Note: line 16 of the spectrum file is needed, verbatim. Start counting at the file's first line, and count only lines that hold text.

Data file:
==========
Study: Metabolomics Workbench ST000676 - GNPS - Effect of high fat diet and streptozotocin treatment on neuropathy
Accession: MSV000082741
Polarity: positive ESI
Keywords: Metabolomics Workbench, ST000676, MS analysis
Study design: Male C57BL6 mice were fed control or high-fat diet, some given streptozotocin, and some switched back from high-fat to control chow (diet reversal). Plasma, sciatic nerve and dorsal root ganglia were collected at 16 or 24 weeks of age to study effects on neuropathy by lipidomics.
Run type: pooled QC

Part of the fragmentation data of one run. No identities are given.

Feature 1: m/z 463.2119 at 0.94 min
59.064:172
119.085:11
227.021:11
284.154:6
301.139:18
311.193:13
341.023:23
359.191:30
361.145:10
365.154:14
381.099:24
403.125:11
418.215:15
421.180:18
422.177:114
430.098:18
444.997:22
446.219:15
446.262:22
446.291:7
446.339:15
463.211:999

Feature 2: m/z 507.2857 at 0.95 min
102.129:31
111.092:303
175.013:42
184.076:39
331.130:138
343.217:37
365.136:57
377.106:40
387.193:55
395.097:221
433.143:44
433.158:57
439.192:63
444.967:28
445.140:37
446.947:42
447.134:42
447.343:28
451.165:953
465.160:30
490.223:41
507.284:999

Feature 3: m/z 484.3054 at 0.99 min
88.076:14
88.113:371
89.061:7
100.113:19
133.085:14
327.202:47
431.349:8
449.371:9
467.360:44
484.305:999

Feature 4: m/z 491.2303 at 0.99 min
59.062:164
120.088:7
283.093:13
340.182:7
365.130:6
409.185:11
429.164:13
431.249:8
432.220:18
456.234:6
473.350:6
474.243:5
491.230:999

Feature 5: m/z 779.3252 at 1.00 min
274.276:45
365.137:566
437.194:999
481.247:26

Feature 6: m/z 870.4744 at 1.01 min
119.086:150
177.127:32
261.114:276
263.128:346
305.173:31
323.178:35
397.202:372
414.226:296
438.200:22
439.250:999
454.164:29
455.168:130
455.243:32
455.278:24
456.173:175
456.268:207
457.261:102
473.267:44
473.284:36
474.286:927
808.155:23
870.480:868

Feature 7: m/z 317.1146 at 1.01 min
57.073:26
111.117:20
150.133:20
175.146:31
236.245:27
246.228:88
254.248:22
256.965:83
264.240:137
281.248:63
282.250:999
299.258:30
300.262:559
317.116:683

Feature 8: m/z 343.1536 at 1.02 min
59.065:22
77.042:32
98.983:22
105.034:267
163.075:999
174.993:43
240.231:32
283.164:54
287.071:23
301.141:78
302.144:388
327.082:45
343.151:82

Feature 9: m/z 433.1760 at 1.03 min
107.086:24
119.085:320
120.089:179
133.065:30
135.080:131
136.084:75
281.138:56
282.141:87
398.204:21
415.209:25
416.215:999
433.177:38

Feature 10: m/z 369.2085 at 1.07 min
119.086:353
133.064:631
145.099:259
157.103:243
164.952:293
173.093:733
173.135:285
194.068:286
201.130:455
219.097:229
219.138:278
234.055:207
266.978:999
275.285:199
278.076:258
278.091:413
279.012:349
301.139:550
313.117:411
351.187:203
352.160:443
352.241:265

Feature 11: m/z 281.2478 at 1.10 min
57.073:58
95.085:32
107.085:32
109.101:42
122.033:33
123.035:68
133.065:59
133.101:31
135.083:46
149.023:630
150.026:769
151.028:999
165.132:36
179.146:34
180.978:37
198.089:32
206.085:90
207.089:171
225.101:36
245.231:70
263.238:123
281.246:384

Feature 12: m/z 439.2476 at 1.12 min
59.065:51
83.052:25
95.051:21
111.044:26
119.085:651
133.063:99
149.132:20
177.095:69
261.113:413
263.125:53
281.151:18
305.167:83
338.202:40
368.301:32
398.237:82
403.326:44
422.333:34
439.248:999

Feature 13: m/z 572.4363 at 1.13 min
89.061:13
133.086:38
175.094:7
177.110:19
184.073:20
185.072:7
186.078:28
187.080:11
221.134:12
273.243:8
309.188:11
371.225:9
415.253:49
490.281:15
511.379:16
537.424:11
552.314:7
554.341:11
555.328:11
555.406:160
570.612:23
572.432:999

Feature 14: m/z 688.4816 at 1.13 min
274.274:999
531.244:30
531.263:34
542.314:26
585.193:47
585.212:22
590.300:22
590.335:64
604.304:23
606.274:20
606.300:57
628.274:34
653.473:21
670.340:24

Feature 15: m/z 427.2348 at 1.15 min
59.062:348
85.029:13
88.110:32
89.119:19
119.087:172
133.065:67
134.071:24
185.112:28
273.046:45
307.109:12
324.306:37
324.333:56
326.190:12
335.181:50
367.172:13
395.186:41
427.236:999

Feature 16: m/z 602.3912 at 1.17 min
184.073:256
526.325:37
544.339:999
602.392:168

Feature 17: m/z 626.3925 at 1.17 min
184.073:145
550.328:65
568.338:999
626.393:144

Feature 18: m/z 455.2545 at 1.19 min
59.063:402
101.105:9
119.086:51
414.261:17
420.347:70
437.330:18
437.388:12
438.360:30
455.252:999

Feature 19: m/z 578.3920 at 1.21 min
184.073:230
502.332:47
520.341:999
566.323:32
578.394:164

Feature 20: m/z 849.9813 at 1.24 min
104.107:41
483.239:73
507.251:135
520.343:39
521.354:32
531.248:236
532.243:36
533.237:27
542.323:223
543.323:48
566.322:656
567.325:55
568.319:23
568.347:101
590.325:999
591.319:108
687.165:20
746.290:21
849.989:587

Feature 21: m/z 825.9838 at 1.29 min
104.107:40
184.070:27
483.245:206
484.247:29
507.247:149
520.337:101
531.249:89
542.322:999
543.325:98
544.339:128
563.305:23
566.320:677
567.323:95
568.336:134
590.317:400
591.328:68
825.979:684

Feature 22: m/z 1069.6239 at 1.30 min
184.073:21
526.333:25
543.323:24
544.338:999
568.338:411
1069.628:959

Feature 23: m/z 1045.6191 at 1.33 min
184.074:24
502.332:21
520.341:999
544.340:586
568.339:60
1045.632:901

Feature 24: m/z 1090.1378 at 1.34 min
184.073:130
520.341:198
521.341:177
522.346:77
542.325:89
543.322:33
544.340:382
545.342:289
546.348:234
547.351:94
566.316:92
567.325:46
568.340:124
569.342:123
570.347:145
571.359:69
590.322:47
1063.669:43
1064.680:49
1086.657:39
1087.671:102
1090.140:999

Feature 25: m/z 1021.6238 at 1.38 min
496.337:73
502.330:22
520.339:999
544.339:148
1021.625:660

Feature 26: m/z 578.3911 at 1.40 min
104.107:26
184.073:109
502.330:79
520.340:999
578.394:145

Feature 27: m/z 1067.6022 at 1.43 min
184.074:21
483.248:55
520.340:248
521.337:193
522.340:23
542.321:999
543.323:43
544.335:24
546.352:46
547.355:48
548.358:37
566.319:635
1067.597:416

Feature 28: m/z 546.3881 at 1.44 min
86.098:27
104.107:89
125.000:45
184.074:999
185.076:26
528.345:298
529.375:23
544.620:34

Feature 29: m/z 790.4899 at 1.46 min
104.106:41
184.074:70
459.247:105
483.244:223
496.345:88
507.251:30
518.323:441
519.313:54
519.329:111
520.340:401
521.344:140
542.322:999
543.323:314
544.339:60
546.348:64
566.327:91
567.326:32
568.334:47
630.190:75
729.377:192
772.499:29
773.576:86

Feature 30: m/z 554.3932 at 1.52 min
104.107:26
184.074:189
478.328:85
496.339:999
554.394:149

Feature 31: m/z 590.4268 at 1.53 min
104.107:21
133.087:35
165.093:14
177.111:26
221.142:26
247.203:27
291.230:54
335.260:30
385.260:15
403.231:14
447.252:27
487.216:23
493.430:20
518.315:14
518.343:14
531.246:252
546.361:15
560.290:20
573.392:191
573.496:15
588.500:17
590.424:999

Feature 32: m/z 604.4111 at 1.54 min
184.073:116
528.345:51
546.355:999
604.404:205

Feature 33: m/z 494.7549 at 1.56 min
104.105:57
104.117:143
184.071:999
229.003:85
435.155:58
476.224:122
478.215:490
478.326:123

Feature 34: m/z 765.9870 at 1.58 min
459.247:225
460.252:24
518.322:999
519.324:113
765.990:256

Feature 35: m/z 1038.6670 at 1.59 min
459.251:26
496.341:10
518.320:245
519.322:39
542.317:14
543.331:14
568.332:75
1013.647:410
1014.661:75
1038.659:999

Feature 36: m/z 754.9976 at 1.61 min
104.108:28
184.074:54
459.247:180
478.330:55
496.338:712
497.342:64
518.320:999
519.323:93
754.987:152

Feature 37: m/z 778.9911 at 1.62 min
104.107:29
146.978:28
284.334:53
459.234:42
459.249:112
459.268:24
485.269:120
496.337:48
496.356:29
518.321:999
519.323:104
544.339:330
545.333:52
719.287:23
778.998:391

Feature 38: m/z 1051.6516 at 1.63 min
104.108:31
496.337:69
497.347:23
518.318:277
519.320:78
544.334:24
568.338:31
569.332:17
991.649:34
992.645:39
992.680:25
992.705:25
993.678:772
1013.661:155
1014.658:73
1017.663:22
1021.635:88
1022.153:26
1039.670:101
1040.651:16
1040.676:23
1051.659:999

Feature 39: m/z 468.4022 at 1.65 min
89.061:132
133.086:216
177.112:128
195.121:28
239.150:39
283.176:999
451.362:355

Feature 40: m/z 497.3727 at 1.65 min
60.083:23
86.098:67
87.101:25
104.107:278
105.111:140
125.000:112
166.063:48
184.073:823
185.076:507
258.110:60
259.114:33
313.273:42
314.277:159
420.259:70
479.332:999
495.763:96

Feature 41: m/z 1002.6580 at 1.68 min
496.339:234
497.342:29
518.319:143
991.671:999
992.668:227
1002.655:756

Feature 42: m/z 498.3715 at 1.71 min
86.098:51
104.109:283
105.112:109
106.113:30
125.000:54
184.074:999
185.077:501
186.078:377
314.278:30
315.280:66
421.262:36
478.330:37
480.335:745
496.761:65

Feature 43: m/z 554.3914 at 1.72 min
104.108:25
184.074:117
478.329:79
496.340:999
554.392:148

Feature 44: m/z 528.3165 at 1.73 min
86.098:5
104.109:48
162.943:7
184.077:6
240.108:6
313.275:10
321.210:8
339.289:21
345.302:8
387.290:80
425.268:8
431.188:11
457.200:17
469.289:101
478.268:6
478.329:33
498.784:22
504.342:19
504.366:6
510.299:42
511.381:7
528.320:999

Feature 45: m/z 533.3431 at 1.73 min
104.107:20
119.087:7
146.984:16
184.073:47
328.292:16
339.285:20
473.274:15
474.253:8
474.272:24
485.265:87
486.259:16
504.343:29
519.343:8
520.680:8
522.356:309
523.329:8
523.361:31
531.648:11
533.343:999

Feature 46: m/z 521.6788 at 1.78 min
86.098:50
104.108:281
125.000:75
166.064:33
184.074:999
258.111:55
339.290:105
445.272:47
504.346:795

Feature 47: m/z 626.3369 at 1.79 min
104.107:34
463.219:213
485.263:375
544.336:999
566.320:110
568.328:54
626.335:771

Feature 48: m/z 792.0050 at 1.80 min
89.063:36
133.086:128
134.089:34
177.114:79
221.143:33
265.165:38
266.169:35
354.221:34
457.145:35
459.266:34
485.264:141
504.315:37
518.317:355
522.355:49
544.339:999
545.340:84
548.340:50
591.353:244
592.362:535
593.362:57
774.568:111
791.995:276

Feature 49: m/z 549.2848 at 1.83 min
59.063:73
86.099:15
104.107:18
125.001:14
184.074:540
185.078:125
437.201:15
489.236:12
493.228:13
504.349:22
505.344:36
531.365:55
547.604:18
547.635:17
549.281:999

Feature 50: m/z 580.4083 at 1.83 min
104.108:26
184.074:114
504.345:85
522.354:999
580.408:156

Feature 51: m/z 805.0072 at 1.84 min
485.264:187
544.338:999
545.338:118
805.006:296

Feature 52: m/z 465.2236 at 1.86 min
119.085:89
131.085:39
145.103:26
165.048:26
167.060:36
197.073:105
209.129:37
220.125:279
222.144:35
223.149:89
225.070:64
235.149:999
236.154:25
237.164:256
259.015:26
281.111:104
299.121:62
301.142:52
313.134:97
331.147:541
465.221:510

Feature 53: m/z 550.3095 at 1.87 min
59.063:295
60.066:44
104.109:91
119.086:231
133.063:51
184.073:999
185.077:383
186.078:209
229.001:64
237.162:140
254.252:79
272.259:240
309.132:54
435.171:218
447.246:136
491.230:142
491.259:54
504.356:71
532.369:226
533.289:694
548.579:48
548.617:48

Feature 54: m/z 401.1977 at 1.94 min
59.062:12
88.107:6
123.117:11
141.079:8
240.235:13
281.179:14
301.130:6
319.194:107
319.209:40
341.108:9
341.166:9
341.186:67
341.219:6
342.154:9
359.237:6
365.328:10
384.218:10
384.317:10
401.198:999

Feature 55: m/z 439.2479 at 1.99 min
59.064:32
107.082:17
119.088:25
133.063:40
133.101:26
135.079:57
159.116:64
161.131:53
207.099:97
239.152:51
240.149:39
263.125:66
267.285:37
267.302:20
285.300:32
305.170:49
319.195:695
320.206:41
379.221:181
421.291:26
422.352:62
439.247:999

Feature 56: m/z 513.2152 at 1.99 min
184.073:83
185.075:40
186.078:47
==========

359.191:30